INTERNATIONAL ADVISER: Protests Are ‘Mixed Blessing’ For India Economy

Fiscal boost more likely in February’s Union Budget according to consultancy Capital Economics  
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The direct economic impact of the protests that began in opposition to the citizenship amendment bill is likely to be small, says Shilan Shah, senior India economist at Capital Economics in an update on 6 January.

 

However, the protests have increased the chances of a larger fiscal stimulus in next month’s annual Union Budget statement by the government, which would be positive for growth in the near term.

On the downside, the controversy surrounding the citizenship bill – as well as the pursuit of such populist policies in the first place – appears to be causing attention on economic policymaking to slip.

The rallies against the citizenship amendment bill – which aims to fast-track citizenship for non-Muslims from neighbouring Muslim-majority countries – appear to have evolved and morphed over the past week or so into broader anti-government protests. This has invariably raised questions about economic and market impact.

On the (arbitrary) assumption that the protests fizzle out soon, we think the direct impact from lost working days and travel disruption will be limited.

While the latest protests have garnered more attention in the international media than is normally the case, it is important to bear in mind that protests in India are very common and typically don’t have a palpable economic impact. Even large protests like those going on how are relatively common.

And while protests have been sporadically breaking out across the country, the large bulk has taken place in and around Delhi (the latest being a student protest at the Jawaharlal Nehru University campus at the weekend). The capital region accounts for less than 4% of India’s economic output.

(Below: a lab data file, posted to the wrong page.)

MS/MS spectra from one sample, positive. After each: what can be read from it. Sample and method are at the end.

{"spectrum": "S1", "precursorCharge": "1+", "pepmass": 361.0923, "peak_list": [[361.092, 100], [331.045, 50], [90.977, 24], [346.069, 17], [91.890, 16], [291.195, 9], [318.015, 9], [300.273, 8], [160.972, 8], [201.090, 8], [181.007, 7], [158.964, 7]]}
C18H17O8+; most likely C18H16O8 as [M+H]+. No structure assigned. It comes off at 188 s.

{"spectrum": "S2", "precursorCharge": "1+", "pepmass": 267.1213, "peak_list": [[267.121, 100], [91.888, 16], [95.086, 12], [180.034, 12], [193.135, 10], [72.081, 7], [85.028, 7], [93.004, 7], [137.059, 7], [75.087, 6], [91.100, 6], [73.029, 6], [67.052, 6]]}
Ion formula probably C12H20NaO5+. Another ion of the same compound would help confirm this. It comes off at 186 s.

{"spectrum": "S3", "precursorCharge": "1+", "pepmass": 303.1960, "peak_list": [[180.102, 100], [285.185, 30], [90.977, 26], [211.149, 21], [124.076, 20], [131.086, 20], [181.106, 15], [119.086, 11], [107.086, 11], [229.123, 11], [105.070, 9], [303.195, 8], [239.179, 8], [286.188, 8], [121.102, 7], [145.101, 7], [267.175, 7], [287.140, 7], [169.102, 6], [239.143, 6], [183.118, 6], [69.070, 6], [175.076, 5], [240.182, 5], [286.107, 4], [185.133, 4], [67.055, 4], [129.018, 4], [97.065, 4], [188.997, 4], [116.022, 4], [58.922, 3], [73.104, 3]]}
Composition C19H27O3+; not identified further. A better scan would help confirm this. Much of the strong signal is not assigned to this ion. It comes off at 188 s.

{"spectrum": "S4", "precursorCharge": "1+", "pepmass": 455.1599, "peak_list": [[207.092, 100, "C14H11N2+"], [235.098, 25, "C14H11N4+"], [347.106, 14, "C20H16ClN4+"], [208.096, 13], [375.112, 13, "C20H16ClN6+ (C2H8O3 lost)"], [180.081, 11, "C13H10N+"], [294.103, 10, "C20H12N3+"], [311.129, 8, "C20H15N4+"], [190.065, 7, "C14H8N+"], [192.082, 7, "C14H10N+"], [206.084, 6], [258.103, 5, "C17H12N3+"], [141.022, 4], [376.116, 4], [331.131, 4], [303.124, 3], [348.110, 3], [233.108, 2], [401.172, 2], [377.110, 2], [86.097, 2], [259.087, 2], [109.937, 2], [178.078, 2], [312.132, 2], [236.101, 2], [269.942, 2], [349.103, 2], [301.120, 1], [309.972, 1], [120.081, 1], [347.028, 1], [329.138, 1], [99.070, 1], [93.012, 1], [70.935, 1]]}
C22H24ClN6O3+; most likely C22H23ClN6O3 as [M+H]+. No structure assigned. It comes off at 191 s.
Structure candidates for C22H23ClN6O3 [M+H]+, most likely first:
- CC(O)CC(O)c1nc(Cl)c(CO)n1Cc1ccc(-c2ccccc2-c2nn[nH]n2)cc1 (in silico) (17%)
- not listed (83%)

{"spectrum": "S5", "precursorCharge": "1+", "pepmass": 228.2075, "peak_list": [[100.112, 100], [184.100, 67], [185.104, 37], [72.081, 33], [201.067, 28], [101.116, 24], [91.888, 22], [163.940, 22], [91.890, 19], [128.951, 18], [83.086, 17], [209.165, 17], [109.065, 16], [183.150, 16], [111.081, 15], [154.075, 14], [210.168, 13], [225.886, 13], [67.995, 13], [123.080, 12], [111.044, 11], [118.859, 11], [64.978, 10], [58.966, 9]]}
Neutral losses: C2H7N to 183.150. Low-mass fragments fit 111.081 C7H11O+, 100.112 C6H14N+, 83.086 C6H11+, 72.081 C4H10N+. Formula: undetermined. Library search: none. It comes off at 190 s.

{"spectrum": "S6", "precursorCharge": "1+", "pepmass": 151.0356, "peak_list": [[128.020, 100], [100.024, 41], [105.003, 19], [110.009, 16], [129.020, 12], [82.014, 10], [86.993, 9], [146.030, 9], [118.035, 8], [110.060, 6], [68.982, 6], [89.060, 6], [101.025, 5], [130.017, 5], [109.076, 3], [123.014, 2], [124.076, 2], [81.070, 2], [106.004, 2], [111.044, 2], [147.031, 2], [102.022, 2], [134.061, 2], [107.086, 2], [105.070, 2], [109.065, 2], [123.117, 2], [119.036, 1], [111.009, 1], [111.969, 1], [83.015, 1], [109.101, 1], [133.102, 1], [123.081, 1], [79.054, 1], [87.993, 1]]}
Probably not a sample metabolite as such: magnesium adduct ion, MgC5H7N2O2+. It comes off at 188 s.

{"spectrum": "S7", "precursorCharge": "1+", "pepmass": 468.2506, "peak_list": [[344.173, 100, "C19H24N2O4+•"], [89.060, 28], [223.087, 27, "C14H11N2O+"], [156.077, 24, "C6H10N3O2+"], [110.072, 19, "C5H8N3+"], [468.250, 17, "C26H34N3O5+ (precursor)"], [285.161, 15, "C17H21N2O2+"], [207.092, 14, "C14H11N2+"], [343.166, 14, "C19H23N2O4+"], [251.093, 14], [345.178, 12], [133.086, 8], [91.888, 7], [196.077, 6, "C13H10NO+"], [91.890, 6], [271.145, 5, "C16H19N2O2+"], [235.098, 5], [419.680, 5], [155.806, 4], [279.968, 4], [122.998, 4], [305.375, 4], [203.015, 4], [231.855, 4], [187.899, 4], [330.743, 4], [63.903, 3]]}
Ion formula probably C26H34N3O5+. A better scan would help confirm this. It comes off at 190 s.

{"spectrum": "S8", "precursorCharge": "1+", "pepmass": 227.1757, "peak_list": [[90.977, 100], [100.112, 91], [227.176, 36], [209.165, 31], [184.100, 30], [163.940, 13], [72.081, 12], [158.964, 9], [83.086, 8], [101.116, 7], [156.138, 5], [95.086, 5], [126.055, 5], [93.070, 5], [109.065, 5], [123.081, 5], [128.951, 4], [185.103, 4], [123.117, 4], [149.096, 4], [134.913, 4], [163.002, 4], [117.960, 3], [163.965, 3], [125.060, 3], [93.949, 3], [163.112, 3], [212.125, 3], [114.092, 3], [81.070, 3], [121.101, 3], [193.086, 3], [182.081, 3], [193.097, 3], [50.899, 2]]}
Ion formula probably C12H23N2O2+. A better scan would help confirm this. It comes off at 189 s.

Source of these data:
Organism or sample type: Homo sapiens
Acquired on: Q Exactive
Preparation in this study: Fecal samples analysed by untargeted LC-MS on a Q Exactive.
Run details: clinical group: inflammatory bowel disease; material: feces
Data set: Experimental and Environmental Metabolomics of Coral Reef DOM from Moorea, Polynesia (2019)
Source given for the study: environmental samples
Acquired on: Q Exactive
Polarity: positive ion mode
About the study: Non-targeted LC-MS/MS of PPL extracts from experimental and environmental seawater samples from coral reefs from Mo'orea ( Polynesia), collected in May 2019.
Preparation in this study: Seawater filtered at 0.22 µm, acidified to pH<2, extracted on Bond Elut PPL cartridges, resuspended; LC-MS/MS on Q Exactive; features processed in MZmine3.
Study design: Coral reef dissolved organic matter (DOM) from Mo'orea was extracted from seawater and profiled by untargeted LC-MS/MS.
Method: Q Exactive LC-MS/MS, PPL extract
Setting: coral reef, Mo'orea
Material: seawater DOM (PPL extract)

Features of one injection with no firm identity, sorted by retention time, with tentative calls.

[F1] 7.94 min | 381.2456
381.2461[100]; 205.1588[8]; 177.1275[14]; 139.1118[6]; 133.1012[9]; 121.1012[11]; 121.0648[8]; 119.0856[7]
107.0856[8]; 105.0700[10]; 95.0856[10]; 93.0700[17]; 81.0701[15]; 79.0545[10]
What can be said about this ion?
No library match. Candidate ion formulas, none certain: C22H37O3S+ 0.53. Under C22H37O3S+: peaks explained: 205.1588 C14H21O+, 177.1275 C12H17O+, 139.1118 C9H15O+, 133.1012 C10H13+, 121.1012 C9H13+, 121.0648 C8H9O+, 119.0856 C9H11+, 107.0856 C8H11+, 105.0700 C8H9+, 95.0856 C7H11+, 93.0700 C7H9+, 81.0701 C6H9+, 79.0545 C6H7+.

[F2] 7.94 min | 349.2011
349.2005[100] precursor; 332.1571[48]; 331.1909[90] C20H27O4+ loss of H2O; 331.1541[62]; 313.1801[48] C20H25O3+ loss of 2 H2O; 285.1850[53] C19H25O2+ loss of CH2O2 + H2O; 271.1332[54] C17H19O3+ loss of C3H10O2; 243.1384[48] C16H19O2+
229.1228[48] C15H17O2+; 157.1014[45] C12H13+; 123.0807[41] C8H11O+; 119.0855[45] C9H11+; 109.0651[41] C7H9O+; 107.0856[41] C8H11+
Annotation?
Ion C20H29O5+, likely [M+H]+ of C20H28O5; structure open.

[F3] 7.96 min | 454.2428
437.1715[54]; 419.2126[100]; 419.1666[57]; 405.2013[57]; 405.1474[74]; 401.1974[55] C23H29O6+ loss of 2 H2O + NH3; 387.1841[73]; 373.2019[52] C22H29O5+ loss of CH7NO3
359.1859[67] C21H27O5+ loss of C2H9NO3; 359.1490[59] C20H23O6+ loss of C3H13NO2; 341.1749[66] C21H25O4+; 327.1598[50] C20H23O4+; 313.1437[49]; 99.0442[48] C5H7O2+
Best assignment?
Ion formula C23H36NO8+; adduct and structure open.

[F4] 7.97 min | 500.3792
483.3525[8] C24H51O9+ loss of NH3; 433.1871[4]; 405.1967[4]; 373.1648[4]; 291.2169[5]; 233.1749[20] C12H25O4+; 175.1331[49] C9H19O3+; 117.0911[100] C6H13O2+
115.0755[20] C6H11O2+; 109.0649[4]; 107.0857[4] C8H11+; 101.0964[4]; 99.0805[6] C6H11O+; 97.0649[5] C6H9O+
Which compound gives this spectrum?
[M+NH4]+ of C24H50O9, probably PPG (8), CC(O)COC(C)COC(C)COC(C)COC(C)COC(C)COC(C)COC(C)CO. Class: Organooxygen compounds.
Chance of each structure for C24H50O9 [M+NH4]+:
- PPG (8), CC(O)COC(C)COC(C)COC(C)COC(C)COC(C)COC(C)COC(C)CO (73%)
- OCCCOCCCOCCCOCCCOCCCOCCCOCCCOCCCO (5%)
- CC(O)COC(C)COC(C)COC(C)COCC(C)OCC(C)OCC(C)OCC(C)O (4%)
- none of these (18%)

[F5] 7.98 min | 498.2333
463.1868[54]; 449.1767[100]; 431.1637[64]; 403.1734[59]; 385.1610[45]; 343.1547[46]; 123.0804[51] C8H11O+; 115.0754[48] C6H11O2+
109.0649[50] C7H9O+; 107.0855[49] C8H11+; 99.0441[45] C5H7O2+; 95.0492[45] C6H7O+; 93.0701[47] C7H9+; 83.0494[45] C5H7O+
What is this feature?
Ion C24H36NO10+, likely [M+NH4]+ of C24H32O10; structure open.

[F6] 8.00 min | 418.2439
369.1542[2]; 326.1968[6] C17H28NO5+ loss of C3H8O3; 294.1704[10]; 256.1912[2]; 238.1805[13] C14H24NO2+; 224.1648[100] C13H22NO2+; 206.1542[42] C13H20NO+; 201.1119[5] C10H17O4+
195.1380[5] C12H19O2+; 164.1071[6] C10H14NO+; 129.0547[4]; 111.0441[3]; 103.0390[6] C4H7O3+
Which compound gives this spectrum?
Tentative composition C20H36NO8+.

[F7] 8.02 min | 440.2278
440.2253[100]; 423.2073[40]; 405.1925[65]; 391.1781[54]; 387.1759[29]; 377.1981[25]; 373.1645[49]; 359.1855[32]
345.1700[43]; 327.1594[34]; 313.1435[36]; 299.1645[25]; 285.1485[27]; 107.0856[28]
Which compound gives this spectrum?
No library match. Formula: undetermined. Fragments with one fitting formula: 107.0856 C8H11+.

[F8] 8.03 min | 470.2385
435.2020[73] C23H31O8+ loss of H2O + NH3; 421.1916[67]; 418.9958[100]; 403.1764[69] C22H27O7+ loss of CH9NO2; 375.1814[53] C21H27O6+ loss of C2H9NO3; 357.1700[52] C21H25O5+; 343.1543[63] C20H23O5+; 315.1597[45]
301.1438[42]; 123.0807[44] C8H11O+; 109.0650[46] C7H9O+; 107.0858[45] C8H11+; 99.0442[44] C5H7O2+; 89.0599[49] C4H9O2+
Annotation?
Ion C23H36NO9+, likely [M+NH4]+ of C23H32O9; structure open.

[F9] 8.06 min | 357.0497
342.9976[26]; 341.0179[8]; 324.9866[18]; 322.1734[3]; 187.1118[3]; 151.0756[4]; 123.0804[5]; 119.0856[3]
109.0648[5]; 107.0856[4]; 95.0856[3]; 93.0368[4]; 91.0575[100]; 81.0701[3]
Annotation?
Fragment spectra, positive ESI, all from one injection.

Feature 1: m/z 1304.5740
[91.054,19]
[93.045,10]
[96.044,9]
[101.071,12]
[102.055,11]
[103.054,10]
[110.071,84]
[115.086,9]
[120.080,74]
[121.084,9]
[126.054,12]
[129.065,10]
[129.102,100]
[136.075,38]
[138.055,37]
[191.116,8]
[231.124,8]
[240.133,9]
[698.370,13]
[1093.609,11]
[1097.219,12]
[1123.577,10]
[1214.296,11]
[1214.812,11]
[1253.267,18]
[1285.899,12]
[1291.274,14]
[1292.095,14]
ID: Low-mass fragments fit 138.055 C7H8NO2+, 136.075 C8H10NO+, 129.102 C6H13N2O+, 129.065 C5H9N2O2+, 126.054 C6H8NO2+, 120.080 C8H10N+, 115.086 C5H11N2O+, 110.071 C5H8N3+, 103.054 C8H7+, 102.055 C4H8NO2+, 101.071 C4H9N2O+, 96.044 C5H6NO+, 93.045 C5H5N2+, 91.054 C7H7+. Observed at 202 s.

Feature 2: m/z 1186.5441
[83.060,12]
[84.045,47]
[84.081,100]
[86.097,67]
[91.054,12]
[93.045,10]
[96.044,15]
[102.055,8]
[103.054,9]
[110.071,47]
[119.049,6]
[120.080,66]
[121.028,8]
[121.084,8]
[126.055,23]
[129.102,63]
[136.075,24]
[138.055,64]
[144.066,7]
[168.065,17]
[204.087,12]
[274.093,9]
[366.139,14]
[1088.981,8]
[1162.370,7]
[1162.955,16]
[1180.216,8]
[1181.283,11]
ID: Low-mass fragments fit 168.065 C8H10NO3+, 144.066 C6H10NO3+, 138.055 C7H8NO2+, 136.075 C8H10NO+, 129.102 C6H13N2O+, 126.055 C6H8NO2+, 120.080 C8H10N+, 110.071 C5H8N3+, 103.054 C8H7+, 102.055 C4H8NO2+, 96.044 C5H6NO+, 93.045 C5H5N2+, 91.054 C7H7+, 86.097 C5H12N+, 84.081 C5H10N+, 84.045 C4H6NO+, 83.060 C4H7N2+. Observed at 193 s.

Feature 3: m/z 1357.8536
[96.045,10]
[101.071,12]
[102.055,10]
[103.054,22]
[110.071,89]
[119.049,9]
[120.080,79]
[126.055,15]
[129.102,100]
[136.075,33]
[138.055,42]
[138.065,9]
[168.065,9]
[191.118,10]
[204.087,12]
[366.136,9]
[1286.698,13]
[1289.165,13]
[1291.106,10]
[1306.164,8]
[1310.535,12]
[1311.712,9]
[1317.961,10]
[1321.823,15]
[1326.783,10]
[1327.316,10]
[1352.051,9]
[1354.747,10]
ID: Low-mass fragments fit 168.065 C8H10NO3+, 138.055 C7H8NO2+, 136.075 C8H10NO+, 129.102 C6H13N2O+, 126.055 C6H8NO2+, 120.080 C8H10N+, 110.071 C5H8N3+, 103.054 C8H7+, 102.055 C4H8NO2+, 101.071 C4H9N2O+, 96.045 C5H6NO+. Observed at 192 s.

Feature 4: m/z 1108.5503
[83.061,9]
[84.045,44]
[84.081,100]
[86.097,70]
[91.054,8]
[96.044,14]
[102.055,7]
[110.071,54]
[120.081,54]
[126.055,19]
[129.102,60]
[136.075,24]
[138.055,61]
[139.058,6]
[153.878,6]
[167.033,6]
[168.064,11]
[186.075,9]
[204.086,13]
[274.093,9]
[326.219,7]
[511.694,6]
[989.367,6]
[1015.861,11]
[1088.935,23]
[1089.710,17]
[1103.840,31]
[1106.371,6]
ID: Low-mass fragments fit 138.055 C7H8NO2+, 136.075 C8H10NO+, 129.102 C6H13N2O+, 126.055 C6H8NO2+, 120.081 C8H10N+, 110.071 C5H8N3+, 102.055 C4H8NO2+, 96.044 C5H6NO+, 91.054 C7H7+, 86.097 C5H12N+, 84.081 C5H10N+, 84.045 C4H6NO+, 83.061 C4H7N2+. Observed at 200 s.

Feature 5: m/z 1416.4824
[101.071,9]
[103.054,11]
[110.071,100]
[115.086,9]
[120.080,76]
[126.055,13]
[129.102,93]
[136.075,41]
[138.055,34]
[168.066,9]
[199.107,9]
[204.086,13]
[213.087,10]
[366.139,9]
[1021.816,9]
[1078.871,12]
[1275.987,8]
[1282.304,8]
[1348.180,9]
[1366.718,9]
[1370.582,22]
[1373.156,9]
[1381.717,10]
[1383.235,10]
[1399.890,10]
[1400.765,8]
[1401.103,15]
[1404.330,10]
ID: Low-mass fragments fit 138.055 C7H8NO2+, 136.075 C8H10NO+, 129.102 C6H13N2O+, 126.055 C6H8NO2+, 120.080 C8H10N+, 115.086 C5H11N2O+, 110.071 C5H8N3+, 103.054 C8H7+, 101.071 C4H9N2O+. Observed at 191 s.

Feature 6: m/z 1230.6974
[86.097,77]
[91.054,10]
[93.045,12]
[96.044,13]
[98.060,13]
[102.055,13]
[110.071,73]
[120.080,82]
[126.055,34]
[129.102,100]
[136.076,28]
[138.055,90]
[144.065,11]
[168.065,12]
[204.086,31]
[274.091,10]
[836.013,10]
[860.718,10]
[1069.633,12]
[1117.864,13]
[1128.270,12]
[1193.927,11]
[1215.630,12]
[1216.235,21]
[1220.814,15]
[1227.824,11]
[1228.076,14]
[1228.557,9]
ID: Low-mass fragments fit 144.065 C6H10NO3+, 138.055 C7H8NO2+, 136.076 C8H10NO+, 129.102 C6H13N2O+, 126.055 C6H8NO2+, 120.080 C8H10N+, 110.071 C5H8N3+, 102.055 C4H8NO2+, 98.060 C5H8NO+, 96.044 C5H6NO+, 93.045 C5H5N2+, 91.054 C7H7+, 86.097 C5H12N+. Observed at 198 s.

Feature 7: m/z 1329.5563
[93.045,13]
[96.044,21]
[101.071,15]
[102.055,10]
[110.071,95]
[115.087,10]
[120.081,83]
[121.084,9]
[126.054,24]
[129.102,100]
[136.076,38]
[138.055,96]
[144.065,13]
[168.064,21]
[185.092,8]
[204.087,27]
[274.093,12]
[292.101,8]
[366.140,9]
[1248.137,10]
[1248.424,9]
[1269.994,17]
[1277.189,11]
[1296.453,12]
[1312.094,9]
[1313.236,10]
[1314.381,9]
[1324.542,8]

Foreign portfolio inflows rose in Q4

The market impact has also been small so far. Data from the Securities and Exchange Board of India (SEBI) show that foreign portfolio inflows rose throughout Q4. Domestic investors don’t seem particularly perturbed either. Local equity markets remain close to all-time highs.

However, we also need to consider the response that the protests might elicit from policymakers. The protests have surely raised the probability of a larger fiscal stimulus in next month’s union budget for FY20/21 than may otherwise have been the case.

That could provide a much-needed boost to the economy, though it would likely be accompanied with upward pressure on local bond yields.

More concerning, fiscal loosening apart, the controversy surrounding the citizenship bill that triggered the protests – as well as the government’s implementation of such populist policies in the first place – appears to be causing attention to economic policymaking to slip.

Much of the winter session of parliament was spent discussing the citizenship amendment bill and its subsequent impact.

This came at the expense of, among other things, progress on the passage of a key labour reform bill.

If this continues, in time investors will notice. Any fall in confidence would compound the impact on growth prospects over the long term.

 

Source: INTERNATIONAL ADVISER



Categories: Economy, India news, News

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